A New Home
Adapting to Life in the U.S.

Meet two Rochester women who came to Minnesota—one to survive and the other for love; one a refugee and the other an immigrant; both loving their new home.



In 1990, Hindi Elmi graduated from high school in Somalia, East Africa, and a civil war broke out. Instead of attending college with a scholarship, Hindi and her extended family ran for their lives. They traveled by car, semi-trucks, bus and whatever transportation they could secure, dodging snipers to escape.

“You saw your neighbors, who used to be friends now killing each other,” says Hindi. “I don’t complain about the experience I lived through because my family is safe; nobody got killed.”

When Hindi came to Rochester in 1995, she didn’t know anyone. Determined to create a better life for herself, Hindi took one of the toughest jobs she has ever had. “Working at the meatpacking plant was a very physical job,” Hindi says. “Sometimes, I was so tired, I could not take a shower after work, and I would fall asleep in my bloody work clothes, only to get up the next day and go back to work at 5 a.m.”

Despite the hardship, Hindi had to survive and help her family members back home. She was among the first non-white people walking down the street in the small town of Altura, Minnesota, where the plant was located. She found people friendly and welcoming, making her integration into society easier.

However, things got bad when 9/11 happened. “People started to look at me differently and sometimes verbally aggress me,” Hindi shares. “I am Muslim and always wear a hijab, a head covering. I am a pacifist and do not like war, but people don’t know my reality.”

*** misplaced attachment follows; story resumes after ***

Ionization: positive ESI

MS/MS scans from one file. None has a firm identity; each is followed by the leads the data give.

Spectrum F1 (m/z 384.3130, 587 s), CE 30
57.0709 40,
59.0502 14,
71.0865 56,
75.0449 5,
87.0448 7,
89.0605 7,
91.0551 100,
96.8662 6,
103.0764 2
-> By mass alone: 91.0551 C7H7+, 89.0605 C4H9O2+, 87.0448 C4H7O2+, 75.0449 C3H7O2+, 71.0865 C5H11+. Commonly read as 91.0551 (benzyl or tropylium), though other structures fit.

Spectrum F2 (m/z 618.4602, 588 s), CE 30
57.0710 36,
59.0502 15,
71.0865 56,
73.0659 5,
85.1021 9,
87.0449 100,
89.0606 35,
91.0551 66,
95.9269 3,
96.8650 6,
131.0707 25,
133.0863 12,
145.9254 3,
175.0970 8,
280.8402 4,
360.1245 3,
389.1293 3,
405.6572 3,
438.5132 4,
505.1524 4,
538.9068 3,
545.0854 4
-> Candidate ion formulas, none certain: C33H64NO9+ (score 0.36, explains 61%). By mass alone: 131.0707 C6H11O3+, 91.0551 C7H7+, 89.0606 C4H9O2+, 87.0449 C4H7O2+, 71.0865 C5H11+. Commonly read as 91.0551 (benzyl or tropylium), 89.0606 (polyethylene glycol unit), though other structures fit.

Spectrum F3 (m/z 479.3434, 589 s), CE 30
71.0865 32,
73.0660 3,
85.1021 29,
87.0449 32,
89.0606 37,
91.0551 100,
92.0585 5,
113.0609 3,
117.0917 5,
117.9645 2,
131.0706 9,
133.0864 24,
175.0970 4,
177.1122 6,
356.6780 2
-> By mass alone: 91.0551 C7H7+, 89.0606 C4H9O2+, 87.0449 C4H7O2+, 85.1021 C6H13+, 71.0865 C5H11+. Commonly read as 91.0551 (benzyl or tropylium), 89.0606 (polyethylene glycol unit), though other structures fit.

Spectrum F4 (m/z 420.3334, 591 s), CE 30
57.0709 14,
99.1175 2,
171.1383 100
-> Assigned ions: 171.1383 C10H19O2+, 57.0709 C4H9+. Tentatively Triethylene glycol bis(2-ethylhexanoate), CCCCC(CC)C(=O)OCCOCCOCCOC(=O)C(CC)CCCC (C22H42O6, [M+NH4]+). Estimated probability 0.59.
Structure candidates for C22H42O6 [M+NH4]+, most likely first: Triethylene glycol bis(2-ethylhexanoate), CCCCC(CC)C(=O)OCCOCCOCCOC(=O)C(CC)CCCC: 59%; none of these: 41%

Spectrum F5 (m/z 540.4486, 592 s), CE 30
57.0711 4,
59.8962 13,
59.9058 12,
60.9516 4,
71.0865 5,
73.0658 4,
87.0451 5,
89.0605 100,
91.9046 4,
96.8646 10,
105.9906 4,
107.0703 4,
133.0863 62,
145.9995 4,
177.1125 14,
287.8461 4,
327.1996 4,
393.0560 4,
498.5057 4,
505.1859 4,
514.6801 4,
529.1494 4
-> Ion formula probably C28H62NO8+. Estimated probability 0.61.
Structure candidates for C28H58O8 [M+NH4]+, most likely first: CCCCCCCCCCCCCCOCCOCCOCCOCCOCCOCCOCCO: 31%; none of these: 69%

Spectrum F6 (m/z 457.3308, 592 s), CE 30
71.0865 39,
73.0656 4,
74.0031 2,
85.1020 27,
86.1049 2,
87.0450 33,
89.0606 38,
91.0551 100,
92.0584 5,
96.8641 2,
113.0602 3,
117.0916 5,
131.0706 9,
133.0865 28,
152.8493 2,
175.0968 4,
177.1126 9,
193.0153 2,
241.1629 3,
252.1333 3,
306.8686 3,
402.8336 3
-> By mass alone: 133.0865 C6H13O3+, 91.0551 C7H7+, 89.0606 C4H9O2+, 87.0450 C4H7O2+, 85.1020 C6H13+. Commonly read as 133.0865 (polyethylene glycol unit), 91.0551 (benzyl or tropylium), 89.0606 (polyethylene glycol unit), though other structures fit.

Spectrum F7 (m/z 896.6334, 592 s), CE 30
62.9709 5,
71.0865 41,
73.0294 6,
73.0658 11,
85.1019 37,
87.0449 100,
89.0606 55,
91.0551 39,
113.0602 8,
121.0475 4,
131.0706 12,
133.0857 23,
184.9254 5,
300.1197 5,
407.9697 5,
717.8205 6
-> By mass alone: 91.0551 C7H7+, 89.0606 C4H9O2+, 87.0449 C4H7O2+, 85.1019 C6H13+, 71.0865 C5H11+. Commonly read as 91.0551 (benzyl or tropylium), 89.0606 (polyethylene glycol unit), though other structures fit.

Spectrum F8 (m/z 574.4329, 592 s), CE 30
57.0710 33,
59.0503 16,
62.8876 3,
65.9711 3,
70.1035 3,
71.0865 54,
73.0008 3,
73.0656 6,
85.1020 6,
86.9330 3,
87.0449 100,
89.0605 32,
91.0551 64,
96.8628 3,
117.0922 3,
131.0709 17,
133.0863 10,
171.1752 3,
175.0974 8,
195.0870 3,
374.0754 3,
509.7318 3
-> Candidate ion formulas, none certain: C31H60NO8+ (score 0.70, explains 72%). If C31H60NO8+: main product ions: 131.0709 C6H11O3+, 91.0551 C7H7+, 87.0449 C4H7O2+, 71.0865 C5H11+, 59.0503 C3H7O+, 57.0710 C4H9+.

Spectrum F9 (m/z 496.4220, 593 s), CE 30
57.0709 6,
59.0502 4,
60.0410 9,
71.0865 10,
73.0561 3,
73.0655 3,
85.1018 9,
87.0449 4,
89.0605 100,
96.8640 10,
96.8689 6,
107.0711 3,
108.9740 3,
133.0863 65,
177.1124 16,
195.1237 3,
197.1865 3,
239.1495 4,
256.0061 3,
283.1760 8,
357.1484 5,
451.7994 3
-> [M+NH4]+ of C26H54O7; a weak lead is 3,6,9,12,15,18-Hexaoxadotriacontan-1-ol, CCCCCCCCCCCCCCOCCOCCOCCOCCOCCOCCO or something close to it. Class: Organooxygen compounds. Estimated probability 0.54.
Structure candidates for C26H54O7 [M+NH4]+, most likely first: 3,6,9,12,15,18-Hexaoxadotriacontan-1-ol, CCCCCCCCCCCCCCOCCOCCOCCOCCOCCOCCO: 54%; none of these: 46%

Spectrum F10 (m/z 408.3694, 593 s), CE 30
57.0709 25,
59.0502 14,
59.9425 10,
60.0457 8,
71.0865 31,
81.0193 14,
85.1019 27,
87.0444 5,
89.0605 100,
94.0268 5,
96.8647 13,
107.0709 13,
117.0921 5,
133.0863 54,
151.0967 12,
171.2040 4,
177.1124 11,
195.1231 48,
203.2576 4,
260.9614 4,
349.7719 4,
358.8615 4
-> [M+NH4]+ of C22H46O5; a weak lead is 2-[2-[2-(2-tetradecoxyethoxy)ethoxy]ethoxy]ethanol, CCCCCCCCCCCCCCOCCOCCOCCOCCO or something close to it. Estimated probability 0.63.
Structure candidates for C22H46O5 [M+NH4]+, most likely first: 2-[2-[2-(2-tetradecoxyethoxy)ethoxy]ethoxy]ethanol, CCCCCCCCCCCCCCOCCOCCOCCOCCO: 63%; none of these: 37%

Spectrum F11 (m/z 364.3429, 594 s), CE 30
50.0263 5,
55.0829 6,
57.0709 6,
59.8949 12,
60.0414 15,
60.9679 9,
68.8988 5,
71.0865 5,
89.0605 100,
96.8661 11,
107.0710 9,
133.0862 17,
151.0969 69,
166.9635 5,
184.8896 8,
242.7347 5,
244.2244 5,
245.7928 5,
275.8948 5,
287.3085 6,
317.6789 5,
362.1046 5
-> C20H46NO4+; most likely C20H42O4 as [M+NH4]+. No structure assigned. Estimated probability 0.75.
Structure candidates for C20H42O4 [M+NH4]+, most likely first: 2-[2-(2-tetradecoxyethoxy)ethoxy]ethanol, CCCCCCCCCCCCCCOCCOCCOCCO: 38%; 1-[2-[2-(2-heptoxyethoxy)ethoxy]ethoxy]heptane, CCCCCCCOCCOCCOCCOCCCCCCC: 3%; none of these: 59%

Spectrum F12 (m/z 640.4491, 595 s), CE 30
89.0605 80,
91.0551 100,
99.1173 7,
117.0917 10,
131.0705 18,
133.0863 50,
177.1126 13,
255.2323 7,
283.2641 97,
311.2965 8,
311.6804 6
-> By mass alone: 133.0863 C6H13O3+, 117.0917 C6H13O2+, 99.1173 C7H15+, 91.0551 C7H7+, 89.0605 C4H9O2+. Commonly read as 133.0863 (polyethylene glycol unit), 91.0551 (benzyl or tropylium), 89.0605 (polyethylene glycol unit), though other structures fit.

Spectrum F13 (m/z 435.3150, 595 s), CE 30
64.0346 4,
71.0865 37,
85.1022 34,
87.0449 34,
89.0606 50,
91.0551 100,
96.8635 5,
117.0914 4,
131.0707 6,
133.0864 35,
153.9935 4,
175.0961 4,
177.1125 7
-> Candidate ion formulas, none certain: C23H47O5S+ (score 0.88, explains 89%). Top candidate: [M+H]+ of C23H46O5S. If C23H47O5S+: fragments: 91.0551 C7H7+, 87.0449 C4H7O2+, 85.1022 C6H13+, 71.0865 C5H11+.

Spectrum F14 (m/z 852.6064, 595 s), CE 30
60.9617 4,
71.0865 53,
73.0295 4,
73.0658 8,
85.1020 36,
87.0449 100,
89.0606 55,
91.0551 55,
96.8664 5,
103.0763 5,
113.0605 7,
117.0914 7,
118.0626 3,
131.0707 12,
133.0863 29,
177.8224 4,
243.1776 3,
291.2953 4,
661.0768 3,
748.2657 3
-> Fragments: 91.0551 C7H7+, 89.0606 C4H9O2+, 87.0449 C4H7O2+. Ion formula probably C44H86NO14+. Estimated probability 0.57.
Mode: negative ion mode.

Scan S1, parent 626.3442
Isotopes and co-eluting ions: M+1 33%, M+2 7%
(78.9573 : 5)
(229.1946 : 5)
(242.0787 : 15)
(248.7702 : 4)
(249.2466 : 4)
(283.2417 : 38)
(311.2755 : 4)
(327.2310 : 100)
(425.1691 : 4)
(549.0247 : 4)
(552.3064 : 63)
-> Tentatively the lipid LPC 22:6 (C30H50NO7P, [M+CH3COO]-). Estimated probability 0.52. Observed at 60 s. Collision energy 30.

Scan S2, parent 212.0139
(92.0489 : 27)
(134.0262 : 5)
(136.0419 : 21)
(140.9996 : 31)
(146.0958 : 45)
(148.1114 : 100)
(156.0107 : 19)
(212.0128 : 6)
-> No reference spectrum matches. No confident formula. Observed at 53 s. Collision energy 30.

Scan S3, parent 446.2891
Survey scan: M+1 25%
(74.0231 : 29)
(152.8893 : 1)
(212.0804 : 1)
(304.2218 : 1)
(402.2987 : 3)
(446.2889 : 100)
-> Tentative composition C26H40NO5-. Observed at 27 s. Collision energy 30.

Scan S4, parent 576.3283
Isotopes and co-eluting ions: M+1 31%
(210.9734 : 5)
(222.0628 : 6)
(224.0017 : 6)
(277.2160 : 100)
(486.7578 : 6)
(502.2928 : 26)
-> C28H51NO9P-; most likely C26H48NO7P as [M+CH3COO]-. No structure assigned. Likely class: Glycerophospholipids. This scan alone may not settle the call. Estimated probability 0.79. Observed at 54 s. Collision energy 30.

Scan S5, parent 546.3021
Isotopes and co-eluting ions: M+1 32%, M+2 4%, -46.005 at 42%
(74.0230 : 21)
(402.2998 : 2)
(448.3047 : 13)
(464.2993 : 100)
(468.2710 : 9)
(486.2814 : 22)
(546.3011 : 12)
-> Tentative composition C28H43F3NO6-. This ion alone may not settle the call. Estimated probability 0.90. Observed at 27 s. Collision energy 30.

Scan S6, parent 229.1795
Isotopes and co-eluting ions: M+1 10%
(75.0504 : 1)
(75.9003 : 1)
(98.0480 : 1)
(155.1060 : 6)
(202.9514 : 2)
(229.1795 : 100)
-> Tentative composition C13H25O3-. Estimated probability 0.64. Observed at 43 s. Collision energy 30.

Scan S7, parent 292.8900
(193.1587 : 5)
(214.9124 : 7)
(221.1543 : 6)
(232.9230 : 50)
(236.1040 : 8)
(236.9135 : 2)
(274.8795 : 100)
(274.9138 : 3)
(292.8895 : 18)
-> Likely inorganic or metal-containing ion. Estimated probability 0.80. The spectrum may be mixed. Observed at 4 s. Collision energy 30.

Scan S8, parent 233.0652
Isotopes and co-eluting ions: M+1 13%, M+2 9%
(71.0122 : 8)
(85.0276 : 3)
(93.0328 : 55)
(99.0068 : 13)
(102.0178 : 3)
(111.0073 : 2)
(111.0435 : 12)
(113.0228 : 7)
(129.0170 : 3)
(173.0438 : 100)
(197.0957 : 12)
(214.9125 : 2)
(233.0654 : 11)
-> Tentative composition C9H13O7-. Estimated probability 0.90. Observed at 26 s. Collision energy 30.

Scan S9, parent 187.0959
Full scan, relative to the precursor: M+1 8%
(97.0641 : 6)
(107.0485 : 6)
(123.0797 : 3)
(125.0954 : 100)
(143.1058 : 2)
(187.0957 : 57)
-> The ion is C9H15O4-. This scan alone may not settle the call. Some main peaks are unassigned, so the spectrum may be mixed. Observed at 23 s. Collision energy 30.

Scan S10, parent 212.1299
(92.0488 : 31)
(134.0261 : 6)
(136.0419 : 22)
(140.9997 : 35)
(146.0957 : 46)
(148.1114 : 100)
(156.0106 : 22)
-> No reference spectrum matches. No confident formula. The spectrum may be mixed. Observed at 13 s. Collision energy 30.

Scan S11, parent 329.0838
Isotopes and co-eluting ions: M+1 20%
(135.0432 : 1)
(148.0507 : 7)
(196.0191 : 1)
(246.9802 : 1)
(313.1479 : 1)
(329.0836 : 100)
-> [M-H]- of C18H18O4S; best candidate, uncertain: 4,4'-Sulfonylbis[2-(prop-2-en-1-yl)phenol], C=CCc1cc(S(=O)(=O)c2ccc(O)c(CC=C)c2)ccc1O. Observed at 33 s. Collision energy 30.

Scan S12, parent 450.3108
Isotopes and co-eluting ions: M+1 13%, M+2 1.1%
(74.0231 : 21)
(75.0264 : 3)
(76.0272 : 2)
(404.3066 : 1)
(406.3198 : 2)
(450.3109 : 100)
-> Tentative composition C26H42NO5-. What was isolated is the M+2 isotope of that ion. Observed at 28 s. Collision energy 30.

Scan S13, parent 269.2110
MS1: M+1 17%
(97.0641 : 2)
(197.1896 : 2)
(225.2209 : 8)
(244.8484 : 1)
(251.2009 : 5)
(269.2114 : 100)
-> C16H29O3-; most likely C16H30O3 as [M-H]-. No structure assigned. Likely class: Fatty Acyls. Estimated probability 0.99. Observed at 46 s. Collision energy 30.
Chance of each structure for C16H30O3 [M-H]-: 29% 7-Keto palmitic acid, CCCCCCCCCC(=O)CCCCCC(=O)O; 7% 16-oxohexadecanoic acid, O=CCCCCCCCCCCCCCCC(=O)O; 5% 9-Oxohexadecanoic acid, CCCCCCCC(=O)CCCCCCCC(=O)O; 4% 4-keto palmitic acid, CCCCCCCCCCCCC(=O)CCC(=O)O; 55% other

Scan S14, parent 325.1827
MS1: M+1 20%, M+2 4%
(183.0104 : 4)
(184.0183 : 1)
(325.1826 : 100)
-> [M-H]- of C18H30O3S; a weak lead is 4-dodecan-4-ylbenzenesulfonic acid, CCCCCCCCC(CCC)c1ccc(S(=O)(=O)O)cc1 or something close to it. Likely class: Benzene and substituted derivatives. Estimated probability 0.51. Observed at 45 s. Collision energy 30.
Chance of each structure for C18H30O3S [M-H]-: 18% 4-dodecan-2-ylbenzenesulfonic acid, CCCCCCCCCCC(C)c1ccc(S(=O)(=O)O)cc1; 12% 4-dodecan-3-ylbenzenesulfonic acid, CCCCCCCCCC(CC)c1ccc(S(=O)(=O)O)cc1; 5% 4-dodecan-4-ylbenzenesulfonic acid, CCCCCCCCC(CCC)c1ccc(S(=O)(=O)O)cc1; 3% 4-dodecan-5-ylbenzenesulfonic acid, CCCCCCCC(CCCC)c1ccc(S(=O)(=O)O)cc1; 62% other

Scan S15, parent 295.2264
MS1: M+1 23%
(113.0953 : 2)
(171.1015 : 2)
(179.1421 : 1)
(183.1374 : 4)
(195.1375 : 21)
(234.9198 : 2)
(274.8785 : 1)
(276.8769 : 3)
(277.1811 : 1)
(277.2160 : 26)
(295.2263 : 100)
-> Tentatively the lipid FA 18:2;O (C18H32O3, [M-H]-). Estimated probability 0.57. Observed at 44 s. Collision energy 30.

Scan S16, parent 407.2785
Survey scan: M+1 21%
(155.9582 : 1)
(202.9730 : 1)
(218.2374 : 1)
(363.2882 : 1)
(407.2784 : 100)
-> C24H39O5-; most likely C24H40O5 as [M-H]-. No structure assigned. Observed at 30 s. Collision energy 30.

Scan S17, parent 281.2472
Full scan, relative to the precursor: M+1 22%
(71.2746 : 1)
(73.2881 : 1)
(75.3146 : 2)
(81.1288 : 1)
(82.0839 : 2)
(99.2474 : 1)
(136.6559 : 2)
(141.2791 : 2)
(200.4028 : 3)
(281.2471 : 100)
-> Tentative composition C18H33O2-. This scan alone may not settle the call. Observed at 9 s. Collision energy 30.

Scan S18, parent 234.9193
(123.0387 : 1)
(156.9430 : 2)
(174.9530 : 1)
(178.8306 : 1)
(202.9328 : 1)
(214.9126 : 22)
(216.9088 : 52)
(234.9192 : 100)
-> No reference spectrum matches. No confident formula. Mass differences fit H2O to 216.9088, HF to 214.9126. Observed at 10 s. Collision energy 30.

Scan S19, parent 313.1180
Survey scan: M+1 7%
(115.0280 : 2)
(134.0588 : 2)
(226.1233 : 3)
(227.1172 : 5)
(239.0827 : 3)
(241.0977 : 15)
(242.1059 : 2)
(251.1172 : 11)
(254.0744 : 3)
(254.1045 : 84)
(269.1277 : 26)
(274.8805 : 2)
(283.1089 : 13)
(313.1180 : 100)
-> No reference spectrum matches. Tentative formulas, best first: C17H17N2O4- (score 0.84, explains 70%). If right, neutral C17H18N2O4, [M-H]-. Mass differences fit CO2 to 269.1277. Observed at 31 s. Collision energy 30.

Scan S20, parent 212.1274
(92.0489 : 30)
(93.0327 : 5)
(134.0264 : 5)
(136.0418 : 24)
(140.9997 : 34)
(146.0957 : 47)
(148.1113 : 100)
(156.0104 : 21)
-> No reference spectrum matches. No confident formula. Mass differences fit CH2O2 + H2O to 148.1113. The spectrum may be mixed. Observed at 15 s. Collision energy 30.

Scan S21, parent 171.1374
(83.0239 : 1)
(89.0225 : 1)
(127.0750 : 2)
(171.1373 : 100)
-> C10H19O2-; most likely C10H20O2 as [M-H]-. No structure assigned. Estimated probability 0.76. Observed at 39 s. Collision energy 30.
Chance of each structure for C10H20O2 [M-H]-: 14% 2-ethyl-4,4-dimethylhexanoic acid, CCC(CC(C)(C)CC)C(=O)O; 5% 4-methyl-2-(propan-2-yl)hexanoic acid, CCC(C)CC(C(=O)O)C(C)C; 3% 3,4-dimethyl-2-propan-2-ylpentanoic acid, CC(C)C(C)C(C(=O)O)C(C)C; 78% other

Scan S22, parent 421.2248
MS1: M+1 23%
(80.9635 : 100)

“I love Minnesota because this is where I started my new life,” Hindi says. “I call Minnesota my second home.”


For Sherezada Jenson, originally from Puerto Vallarta, Mexico, coming to the U.S. eight years ago was unexpected but not forced. “Love is what made me come to the U.S. and stay,” says Sherezada. “I came to Austin, Minnesota to visit my brother and ended up falling in love with a Minnesotan who didn’t speak Spanish. Since I didn’t speak English, we communicated via Google Translate.”

They got married and moved to Rochester. Making a home in her new country, Sherezada had to adapt. “In my job search, not speaking English, I had to put aside my marketing skill sets,” shares Sherezada. “I made a transition to the financial field and started working as a bank teller while learning English.”

What Sherezada loves most about Rochester is the rich diversity of cultures. “I met so many people coming to Rochester from different countries,” says Sherezada. “I learned how to speak a little French, a little Arabic, a little Somali, as well as a few words in Chinese.”

Being an immigrant in this country has shaped her life experience. “As an immigrant in the U.S., one of the things I have noticed is that you have to work harder,” says Sherezada. “You have to be a good citizen. You have to be more than what is expected of a regular person who was born and raised here. And you can be faced with prejudice.”

In addition, the U.S. immigration process is not easy. “It can be scary,” shares Sherezada. “You don’t know what to expect. I applied over a year ago for my citizenship, then COVID-19 happened and everything stopped. I thought I was either going to get a positive answer or a one-way ticket to Mexico and leave my 2-year-old daughter and my husband behind.”

Sherezada, a home lending advisor for First Alliance Credit Union, enjoys volunteering and helping people reach their goals and become homeowners. She became a U.S. citizen in October 2021.

About Author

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Kabuika develops multicultural communication strategies and tactics to strengthen workplace inclusivity with compelling multimedia storytelling and engaging events. She is currently working in Rochester as a Program Manager.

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